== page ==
Discrimination —cases wrap

Cases

Discrimination —cases wrap

Pregnant — dismissed — discrimination; Deafness possible factor in decision ; Post-polio syndrome not basis for injunction; Child care and fair fee.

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Pregnant - dismissed - discrimination; Deafness possible factor in decision ; Post-polio syndrome not basis for injunction; Child care and fair fee.

Pregnant dismissed discrimination

The WA State Administrative Tribunal found that pregnancy was a factor in the decision of an employer to dismiss an employee and, consequently, her claim for unlawful discrimination was substantiated.

The employee argued that she was dismissed because she took sick leave while pregnant and also to prevent her claiming 12 months unpaid maternity leave. The employer argued she was dismissed because of her poor performance.

Two weeks before she would have become entitled to unpaid maternity leave, the employee was given a written warning about her performance. A week later, the employer dismissed the employee.

Treated less favourably

The tribunal was satisfied that the respondent had treated the applicant less favourably than it would have treated another person in the same, or similar, circumstances, who was not pregnant.

The employee was awarded $7870 for lost earnings. In relation to distress and humiliation over her termination suffered, the tribunal awarded $2500.

The tribunal noted:

‘The identification of what is commonly called a "comparator" is an essential element of the statutory formula of direct discrimination. There will not always be an actual person in comparison with whom a complainant is less favourably treated. It may be that the comparator is necessarily hypothetical: see, for example, Dare v Hurley [2005] FMCA 844; Mooney v Commissioner of Police, New South Wales Police Service [2003] NSW ADT 189 93 - 81.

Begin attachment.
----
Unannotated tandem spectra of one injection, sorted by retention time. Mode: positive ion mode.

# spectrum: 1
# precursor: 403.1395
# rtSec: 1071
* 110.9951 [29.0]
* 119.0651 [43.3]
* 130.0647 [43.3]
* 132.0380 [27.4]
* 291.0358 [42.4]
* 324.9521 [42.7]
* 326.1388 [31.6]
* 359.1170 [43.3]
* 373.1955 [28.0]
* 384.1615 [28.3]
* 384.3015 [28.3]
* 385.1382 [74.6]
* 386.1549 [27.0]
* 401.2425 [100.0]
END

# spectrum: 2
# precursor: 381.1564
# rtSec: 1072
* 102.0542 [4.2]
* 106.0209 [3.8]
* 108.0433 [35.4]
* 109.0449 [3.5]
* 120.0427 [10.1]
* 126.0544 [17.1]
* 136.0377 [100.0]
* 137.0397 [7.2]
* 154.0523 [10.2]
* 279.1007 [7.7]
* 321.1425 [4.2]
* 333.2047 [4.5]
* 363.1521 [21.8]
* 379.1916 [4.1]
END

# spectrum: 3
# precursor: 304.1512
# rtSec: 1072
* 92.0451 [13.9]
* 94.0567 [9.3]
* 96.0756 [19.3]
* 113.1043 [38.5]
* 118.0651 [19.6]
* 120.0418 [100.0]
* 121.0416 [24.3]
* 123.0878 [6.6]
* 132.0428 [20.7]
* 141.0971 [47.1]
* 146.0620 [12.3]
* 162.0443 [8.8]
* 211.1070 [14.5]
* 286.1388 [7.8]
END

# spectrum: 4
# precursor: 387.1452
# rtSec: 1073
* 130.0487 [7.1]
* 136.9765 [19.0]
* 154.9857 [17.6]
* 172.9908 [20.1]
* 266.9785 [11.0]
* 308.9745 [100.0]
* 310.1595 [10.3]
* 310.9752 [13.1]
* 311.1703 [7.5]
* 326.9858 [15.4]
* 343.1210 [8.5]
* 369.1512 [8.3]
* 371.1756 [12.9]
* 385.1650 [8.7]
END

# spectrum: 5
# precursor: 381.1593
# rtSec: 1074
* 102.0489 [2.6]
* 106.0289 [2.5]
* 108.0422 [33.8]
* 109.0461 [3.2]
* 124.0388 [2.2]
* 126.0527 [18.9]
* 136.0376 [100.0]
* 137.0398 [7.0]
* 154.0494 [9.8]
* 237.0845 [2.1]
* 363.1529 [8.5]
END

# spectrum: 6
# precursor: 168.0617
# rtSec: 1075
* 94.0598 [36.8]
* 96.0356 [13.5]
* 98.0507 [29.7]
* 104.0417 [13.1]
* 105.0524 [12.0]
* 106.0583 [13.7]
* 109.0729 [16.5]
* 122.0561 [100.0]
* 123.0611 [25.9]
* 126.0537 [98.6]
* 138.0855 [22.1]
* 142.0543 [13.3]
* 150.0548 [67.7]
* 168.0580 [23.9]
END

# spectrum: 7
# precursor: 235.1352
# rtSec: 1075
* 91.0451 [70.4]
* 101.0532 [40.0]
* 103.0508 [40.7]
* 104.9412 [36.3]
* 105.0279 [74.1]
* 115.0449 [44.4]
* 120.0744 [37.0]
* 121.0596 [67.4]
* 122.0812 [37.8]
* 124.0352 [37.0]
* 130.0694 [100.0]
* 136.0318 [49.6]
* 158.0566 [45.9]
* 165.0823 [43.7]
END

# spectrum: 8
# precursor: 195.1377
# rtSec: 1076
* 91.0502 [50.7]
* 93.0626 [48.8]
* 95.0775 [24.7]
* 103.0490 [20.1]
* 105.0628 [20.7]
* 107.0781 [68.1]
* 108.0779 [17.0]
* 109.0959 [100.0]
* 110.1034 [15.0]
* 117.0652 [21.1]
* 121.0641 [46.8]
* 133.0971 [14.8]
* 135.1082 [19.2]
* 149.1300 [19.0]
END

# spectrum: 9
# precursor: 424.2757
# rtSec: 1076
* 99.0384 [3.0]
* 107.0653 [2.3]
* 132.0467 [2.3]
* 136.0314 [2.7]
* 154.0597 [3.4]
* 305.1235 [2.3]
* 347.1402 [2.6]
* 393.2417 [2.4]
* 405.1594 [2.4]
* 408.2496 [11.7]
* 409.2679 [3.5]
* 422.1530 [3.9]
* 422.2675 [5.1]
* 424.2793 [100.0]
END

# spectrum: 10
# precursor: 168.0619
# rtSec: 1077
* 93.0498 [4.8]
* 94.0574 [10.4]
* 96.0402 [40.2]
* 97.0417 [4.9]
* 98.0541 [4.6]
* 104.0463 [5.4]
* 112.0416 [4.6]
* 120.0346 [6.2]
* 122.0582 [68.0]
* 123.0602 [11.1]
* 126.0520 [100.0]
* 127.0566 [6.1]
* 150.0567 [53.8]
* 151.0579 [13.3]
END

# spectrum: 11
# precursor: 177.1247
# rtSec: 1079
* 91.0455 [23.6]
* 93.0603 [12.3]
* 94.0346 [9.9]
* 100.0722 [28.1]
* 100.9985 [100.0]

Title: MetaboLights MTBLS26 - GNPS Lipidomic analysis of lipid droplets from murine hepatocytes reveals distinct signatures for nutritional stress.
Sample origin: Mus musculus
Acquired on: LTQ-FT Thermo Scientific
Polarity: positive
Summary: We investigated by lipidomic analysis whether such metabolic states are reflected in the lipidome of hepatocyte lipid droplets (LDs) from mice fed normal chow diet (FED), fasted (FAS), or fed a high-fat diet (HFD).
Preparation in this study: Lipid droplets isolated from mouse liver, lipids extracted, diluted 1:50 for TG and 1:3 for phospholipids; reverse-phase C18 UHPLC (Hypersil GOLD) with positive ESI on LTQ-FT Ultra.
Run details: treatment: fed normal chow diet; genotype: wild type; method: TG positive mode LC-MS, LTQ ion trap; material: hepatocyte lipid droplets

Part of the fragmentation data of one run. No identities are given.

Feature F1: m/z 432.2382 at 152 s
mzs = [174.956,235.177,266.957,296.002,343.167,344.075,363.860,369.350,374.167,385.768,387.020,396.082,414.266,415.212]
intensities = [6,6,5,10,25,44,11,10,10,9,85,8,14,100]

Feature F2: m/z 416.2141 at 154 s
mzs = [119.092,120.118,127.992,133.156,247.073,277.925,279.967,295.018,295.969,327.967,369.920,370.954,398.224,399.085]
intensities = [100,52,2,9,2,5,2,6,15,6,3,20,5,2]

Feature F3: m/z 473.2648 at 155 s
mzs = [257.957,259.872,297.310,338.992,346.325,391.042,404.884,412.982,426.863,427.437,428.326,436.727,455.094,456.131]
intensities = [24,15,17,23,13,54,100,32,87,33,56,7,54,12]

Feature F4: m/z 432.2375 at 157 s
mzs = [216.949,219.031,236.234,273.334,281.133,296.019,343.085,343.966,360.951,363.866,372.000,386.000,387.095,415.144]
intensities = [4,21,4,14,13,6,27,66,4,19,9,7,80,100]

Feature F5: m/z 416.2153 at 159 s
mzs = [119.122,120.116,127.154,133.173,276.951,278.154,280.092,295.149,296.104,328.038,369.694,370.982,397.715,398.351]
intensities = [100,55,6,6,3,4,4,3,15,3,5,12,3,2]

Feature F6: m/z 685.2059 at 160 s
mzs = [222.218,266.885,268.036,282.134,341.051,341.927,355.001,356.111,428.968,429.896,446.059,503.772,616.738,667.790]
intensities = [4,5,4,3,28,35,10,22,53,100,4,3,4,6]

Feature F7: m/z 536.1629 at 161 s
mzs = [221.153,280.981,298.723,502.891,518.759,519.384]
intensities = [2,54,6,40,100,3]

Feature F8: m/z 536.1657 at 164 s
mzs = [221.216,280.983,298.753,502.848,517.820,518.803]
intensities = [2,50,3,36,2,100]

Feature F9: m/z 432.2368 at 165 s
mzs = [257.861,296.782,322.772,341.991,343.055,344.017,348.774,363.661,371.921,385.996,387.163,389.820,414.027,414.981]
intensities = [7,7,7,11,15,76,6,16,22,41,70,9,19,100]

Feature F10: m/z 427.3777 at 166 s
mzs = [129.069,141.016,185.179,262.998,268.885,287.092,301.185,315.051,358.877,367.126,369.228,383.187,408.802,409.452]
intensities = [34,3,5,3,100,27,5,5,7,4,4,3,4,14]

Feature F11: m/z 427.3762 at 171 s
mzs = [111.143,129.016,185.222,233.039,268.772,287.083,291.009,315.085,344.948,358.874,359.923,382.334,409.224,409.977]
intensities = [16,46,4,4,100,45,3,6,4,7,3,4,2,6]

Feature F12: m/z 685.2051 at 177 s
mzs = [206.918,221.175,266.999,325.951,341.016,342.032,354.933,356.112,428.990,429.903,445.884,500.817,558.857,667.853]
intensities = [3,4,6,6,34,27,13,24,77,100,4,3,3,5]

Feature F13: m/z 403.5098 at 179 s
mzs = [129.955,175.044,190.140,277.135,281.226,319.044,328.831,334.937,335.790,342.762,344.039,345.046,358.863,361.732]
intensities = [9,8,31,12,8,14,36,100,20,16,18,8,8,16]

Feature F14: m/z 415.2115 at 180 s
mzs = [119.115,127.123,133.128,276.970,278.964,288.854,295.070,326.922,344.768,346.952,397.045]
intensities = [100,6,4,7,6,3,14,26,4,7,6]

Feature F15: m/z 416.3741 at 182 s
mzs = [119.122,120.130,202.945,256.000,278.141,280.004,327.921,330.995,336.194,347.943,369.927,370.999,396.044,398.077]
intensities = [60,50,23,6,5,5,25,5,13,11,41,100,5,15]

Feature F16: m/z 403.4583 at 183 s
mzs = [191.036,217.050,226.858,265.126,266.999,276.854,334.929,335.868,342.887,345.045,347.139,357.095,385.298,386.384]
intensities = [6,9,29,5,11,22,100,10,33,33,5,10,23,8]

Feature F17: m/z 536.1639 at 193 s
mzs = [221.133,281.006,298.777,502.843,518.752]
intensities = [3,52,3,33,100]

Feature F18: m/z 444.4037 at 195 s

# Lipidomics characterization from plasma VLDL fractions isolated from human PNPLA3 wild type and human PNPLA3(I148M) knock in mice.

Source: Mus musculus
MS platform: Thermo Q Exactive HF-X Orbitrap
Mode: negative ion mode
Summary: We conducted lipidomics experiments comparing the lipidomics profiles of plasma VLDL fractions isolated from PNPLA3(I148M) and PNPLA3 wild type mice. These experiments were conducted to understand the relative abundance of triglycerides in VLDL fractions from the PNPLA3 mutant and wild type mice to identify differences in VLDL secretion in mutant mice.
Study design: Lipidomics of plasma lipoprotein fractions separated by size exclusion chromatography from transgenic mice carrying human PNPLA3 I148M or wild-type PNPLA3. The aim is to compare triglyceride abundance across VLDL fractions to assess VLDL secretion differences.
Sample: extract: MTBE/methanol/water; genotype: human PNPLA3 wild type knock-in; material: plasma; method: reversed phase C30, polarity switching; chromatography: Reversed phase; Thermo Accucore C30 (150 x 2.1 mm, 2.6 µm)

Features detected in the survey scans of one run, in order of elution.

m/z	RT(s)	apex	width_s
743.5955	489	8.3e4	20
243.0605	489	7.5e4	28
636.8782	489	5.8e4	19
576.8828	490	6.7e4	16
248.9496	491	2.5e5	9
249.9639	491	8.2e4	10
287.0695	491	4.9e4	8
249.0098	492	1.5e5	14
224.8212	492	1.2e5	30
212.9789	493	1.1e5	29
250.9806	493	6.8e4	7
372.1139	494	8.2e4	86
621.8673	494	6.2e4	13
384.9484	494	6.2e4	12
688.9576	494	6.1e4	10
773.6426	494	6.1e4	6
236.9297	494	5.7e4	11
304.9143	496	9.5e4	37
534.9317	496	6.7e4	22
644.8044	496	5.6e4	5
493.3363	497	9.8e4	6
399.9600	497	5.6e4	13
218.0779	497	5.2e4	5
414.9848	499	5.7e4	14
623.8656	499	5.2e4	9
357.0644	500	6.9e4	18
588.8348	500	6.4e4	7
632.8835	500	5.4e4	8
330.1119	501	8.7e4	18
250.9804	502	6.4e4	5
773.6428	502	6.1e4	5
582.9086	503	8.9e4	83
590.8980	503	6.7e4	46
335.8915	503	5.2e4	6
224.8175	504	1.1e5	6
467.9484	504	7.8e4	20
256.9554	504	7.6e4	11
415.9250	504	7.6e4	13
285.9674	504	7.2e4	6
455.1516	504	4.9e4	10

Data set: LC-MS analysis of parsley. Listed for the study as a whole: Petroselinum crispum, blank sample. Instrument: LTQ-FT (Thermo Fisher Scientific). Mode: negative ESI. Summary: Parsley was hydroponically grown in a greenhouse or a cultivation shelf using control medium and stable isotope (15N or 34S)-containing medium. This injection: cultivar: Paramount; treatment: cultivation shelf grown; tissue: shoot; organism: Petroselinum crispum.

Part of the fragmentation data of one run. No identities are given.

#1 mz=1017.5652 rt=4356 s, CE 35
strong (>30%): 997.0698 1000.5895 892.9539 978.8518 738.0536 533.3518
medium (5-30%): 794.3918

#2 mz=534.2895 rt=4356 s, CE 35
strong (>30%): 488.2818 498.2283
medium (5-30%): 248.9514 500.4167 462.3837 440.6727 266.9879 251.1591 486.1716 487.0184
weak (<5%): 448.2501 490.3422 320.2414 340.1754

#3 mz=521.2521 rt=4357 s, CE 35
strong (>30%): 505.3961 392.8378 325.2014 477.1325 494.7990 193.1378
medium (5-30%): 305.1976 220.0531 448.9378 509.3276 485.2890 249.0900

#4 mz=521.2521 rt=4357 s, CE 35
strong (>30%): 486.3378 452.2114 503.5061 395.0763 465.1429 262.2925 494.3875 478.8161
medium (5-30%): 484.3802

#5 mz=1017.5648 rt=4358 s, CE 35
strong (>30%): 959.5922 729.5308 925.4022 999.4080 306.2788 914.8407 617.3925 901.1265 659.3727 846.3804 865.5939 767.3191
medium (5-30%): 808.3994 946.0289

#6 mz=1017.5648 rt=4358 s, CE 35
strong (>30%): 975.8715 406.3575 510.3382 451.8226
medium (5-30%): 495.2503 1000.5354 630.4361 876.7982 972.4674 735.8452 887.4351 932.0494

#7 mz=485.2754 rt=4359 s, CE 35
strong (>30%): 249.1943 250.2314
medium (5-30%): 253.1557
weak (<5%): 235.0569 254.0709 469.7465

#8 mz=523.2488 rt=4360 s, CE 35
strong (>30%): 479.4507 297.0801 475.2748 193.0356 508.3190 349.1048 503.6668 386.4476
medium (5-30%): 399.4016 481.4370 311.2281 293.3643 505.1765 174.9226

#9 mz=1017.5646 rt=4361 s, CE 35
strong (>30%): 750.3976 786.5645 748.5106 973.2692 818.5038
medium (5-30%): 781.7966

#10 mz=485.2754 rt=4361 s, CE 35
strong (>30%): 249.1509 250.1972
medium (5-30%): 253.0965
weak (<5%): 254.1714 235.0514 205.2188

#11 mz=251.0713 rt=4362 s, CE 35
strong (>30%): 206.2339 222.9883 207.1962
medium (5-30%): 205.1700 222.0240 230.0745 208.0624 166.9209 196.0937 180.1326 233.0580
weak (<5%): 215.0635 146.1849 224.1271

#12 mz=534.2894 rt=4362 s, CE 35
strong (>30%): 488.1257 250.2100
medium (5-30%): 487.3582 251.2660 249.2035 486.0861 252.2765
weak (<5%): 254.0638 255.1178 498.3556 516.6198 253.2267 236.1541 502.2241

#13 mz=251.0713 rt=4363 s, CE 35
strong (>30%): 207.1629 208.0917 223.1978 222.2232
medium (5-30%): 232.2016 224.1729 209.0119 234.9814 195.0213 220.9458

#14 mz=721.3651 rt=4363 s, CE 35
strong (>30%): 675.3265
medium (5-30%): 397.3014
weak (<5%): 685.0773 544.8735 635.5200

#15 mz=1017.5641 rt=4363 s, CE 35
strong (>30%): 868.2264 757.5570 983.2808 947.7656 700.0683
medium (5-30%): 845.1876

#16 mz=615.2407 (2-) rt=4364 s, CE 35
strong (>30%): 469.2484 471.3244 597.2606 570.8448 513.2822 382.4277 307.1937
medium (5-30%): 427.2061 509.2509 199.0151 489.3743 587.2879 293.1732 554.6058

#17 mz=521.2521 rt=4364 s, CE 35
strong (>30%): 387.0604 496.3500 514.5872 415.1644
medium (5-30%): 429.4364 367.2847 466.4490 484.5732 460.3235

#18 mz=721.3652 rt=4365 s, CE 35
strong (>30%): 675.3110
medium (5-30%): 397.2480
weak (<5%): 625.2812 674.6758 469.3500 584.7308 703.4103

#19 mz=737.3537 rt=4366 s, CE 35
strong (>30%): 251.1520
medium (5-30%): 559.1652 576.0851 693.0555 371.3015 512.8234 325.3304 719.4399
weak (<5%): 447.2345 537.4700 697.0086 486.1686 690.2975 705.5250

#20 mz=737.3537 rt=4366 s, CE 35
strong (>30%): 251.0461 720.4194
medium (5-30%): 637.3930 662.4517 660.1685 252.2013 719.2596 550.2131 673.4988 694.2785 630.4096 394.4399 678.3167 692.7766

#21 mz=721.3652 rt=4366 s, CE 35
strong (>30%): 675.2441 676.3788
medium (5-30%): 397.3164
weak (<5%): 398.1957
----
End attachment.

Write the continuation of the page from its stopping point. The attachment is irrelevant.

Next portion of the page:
We are satisfied that the respondent would not have treated Ms Parsons in the way that it did, that is, to take the opportunity to terminate her employment under the guise of poor performance, if the opportunity presented by her pregnancy had not arisen.’

Parsons v Stone Traders Pty Ltd [2008] WASAT 145 (25 June 2008)


Deafness possible factor in decision

The Victorian Supreme Court has found that  the Victorian Magistrates Court had possibly discriminated against a court staff employee when a graphic equaliser and headphones to assist him deal with his severe high frequency deafness were refused.

Justice Kyrou held that although the court staff have immunity from prosecution for actions carried out as part of their role under the Magistrates Court Act, that did not mean the State of Victoria could not be vicariously liable for their actions under the Vic Equal Opportunity Act.

Justice Kyrou remitted the case to the VCAT.

Towie v State of Victoria [2008] VSC 177 (28 May 2008)


Post-polio syndrome not basis for injunction

The Federal Magistrates Court refused injunction to keep a worker with post-polio syndrome in the Australian Public Service after the AIRC has earlier rejected her bid for an interim injunction to maintain her employment with the Australian Public Service.

The worker was on the redeployment list and sought the injunction because she was facing dismissal if she wasn’t redeployed by 28 May this year.

The magistrate said the balance of convenience weighed against issuing the injunction as any rights lost by the worker as a result of the department’s conduct could be rectified by damages or reinstatement when the case is finalised.

Sluggett v DIAC & Anor [2008] FMCA 735 (4 June 2008)


Child care and fair fee

The State Administrative Tribunal of Western Australia stated that working parents should pay child care based on the level of service, not the age of the child.

The  tribunal found that a child-care provider unlawfully discriminated on the basis of age when it required a parent to pay fees based on the age of their child rather than the intensity of care required.

The centre’s management argued that it had not discriminated on the basis of the child's age, noting that the federal child-care benefit is paid based on a child's age, while the staffing ratio required under state laws is also aged-based.

However, the tribunal found that the service provided to children under 3.5 and over 3.5 was the same so the centre was not entitled to charge the parent a higher fee than other parents with children in the same group. 

Tilley v Garbutt [2008] WASAT 143 (25 June 2008)


Related


Pregnancy tops discrimination list in Vic

Compensation ordered after employer's 'despicable conduct'
 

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